In many schools, particularly the independent the site is maintained by the school’s public relations/marketing unit, ensuring the desired image, with the apposite Pepsodent smiles is always to the fore.

Do a quick scan of a cross section of school websites, primary and secondary, state and independent – including the award winners – and you’ll likely find most are still primarily sources of information, some very polished, some very dated. Undertake a Google search of the ‘purpose’ or ‘importance’ of school websites and you’ll find even the more reasoned such that by University of Florida – http://fcit.usf.edu/websites/chap1/chap1.htm– still underscore the largely peripheral, information providing role.

The choice of the award winning sites appears to have far more to do with looks, design finesse and interactivity than functionality and how the facility contributes to the realisation of the school’s shaping educational and digital vision.

Significantly most will also be closely ‘guarded’ sites with community access to any teaching materials invariably restricted by password.

Emergence of the ‘working’ website

From the mid 2000’s as the first of the schools globally moved to a digital operational base and began their digital evolution one has seen in all those schools the on-going transformation and evolution of the school’s website, that as indicated by Lee (2013) mirrored the school’s evolutionary path, and which saw its shift from a peripheral to a core role.

The website, like those in all other digitally based organisations, plays a central, multi-faceted role, assisting enhance the school’s culture and ecosystem, furthering the school’s growth and evolution, enabling the school to interface with the networked world, being used integrally in every facet of the schools’ 24/7/365 teaching, the integration of all school operations, educational and administrative and the on-going enhancement of the school’s efficiency, effectiveness and productivity.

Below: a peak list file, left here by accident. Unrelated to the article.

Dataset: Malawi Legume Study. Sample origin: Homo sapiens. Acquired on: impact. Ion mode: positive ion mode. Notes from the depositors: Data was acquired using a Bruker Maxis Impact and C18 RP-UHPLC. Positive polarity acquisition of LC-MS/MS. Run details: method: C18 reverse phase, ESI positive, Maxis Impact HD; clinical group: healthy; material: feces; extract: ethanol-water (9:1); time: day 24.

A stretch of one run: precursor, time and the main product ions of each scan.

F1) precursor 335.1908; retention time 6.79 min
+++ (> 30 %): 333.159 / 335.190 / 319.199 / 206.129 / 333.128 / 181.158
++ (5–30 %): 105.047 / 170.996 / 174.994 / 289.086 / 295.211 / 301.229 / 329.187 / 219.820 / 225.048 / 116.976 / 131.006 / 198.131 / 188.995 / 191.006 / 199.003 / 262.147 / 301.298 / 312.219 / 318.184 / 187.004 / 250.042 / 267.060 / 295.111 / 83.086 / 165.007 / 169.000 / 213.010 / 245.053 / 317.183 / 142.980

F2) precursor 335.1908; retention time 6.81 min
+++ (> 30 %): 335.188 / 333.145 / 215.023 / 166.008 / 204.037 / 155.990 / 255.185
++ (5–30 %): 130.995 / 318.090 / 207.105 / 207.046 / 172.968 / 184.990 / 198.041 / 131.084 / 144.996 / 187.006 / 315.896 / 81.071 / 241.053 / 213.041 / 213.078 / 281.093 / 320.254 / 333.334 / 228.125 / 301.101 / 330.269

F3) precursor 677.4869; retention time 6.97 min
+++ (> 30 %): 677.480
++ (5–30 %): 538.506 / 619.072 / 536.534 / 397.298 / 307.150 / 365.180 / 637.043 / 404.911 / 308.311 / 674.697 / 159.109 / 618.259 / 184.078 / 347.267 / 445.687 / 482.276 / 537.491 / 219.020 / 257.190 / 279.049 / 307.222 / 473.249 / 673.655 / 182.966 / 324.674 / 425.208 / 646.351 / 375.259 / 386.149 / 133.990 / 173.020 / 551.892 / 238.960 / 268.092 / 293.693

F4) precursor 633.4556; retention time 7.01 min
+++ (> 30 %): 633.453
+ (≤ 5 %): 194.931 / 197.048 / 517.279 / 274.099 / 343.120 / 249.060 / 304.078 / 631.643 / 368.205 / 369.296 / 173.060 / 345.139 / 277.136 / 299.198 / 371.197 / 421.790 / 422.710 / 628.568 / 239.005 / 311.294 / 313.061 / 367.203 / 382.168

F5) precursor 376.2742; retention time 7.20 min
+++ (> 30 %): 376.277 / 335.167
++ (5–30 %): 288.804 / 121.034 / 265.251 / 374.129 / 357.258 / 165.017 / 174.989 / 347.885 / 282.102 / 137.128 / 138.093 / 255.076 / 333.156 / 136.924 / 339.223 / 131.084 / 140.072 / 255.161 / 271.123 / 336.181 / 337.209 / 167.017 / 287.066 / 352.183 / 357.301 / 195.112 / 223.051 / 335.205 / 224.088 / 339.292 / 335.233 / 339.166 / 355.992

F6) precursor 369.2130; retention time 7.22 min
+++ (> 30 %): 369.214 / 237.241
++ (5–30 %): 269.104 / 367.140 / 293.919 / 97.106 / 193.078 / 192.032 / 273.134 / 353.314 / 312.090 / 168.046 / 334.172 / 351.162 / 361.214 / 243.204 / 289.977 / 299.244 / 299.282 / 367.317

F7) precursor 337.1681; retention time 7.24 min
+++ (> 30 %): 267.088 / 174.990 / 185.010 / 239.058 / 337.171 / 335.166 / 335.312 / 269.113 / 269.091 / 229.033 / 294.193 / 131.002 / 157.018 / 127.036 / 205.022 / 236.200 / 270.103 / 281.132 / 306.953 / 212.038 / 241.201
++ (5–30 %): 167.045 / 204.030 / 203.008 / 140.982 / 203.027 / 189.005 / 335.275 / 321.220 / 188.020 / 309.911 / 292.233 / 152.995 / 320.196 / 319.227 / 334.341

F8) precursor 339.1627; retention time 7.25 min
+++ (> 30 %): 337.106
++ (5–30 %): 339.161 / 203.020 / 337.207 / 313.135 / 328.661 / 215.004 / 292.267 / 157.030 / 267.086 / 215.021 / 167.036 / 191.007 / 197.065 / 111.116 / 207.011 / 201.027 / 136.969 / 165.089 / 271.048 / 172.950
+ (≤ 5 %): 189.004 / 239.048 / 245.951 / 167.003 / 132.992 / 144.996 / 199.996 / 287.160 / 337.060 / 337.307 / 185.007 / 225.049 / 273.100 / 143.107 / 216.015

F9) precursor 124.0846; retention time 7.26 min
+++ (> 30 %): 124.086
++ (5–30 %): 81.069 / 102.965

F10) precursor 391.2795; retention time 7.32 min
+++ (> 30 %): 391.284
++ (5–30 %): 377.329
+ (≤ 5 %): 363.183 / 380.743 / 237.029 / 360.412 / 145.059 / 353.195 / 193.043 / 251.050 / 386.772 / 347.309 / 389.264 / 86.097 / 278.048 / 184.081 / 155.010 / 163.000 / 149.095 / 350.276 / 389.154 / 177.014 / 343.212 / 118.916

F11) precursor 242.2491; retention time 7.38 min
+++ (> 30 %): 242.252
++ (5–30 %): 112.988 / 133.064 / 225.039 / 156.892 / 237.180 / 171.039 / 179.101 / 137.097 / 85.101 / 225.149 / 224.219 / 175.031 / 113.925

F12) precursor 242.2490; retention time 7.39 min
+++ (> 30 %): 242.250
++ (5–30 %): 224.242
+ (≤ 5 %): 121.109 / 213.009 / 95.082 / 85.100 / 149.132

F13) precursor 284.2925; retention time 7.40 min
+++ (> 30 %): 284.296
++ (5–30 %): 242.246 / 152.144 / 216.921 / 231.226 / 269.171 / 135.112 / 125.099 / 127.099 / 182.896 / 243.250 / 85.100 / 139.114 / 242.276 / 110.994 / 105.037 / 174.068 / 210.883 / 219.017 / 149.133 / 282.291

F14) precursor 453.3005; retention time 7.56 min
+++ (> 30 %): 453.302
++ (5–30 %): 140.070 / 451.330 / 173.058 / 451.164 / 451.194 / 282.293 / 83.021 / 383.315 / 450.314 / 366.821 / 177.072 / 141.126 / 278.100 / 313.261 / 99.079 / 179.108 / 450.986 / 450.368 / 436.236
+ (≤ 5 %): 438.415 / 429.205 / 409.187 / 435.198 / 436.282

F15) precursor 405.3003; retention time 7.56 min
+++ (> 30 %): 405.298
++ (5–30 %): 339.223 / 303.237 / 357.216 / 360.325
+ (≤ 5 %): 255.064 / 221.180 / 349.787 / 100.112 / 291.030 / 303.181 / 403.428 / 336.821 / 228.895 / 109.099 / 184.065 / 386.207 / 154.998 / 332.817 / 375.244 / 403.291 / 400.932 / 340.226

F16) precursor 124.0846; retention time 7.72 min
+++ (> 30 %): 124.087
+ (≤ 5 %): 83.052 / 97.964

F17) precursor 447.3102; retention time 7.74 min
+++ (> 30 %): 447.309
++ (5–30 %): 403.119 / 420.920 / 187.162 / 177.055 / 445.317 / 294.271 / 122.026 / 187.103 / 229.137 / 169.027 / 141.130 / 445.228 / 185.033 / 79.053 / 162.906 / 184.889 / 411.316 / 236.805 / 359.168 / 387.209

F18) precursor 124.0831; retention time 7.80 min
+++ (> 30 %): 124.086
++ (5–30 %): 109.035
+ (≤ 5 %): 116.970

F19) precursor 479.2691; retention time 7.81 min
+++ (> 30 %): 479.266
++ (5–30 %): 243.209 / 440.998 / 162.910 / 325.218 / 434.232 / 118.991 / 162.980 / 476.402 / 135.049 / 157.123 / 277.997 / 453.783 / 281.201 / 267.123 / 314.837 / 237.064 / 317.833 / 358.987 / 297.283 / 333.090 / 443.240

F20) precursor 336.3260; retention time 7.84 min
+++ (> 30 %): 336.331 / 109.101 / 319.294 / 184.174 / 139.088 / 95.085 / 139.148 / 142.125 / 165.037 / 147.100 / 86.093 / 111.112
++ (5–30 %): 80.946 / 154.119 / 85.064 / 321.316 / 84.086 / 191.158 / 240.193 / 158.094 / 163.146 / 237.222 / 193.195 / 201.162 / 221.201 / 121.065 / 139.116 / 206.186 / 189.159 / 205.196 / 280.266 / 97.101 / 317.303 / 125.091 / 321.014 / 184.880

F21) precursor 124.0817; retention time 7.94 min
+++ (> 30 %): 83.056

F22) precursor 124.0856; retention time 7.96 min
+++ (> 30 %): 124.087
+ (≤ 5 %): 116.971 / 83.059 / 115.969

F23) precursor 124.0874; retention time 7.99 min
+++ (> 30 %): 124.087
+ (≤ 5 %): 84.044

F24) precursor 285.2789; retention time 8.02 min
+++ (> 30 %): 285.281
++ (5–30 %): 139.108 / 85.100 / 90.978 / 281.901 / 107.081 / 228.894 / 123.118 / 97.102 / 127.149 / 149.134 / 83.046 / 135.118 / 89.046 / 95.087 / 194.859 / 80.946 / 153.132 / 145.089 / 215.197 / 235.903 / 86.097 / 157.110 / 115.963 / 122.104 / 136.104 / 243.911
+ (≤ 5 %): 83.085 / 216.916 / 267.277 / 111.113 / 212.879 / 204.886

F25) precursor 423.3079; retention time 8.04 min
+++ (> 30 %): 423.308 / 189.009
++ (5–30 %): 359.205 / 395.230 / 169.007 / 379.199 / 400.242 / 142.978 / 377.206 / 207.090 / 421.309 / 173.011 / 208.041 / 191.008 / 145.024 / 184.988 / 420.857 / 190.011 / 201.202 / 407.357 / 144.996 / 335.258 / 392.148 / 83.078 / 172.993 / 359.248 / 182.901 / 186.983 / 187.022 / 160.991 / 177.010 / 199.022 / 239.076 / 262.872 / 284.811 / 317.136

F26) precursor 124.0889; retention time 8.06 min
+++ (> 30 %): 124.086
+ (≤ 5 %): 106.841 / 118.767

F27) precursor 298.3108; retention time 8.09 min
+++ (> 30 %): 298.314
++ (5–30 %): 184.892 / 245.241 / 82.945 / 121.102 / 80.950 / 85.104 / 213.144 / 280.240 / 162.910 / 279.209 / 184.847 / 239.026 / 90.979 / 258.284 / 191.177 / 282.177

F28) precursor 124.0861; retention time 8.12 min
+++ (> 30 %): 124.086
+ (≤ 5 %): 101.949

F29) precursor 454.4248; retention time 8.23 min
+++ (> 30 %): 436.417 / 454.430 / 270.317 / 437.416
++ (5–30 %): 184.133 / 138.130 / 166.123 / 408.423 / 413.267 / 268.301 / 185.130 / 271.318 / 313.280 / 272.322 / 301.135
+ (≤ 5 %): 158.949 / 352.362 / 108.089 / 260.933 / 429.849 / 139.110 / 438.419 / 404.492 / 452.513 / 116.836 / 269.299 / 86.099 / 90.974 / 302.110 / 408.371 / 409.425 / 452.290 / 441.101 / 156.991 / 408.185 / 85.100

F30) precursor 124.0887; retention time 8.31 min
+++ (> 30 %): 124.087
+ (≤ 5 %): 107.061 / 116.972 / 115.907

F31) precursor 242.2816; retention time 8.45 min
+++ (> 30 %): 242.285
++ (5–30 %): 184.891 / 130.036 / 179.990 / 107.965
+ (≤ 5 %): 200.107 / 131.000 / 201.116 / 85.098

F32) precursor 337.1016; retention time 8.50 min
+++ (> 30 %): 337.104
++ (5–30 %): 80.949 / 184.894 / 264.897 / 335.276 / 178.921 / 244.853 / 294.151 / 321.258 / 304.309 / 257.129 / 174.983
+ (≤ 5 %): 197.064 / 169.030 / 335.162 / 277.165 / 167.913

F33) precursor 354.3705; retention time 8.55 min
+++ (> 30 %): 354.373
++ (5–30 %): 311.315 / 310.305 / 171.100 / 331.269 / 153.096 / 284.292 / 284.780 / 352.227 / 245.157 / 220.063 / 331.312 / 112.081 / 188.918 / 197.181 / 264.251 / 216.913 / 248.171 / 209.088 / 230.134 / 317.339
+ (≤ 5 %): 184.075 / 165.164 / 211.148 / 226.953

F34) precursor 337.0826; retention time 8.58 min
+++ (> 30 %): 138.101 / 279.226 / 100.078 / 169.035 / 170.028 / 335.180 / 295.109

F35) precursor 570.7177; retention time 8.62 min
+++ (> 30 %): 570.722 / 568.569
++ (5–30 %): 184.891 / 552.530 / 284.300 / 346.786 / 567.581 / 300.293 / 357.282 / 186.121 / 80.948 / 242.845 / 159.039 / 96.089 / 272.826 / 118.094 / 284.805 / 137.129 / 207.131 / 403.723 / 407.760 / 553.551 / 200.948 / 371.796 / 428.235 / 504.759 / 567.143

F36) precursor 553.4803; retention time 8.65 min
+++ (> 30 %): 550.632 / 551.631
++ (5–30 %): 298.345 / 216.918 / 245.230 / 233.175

The website increasingly became the interface for the school’s community and a medium that facilitated the integration of all the school’s operations in and outside the school walls.

In contrast to the largely constant peripheral offerings these are dynamic working sites that are being updated and added to virtually every minute of the day by all within the school’s community, be they the children, the teachers, the parents or community members.

The focus is very much on the work to be done, educational and administrative and using the site – and the associated digital services – to do that work as expeditiously, simply, effectively and productively as possible, and where apposite to have the technology simultaneously perform multiple roles and to automate the tasks at hand.

While rightly concerned to project a professional image these are 24/7 /365 worksites where sections might at any times appear as messy as the physical classroom. If that is so, so be it.

Look for example at the websites of The Gulf Harbour School (NZ) – http://www.gulfharbour.school.nz – or that of Broulee Public School at – http://www.brouleepublicschool.nsw.edu.au – and you’ll soon appreciate what is meant by ‘working’ websites. These sites, like those in the other schools that have normalised the use of the digital, employ a template service that makes it easy for all the teachers and students and indeed interested parents and community members to publish to the site. Long gone is the sole publisher controlling all uploads, but not a quality controller astutely ensuring unnecessary mess is removed.

They are moreover multi-purpose entities where the website provides seamless access to a plethora of online facilities and services, removing the divide between the school’s physical and online offerings. While reference has been made to the ‘website’ that is partly a misnomer because as apparent in both the above mentioned sites there are links to an ever evolving digital communications suite that includes such diverse services as an emailed school communiqué, an online survey facility, advice on new teaching programs or resources, the online advisement of student absence, Twitter, Facebook and the facility to instantly inform parents of a critical incident, like a death. Indeed as a colleague has suggested it might be opportune to find another term to describe the role played by the website in a digital school.

The sites are modular in nature with the schools using a mix of free and leased online services, able to quickly discard superseded ‘modules’ and replace them with a new more apposite ‘module’.

Critically both these sites are open for anyone to view. The parents, grandparents miles away, interested educators, education authorities or prospective parents all have open access to the day’s teaching, being able to readily view and if they wish comment upon the work. Yes the schools have had to do their homework and have permission to reveal the children and the work but that is just part of operating within a digital and networked world, collaborating with one’s community.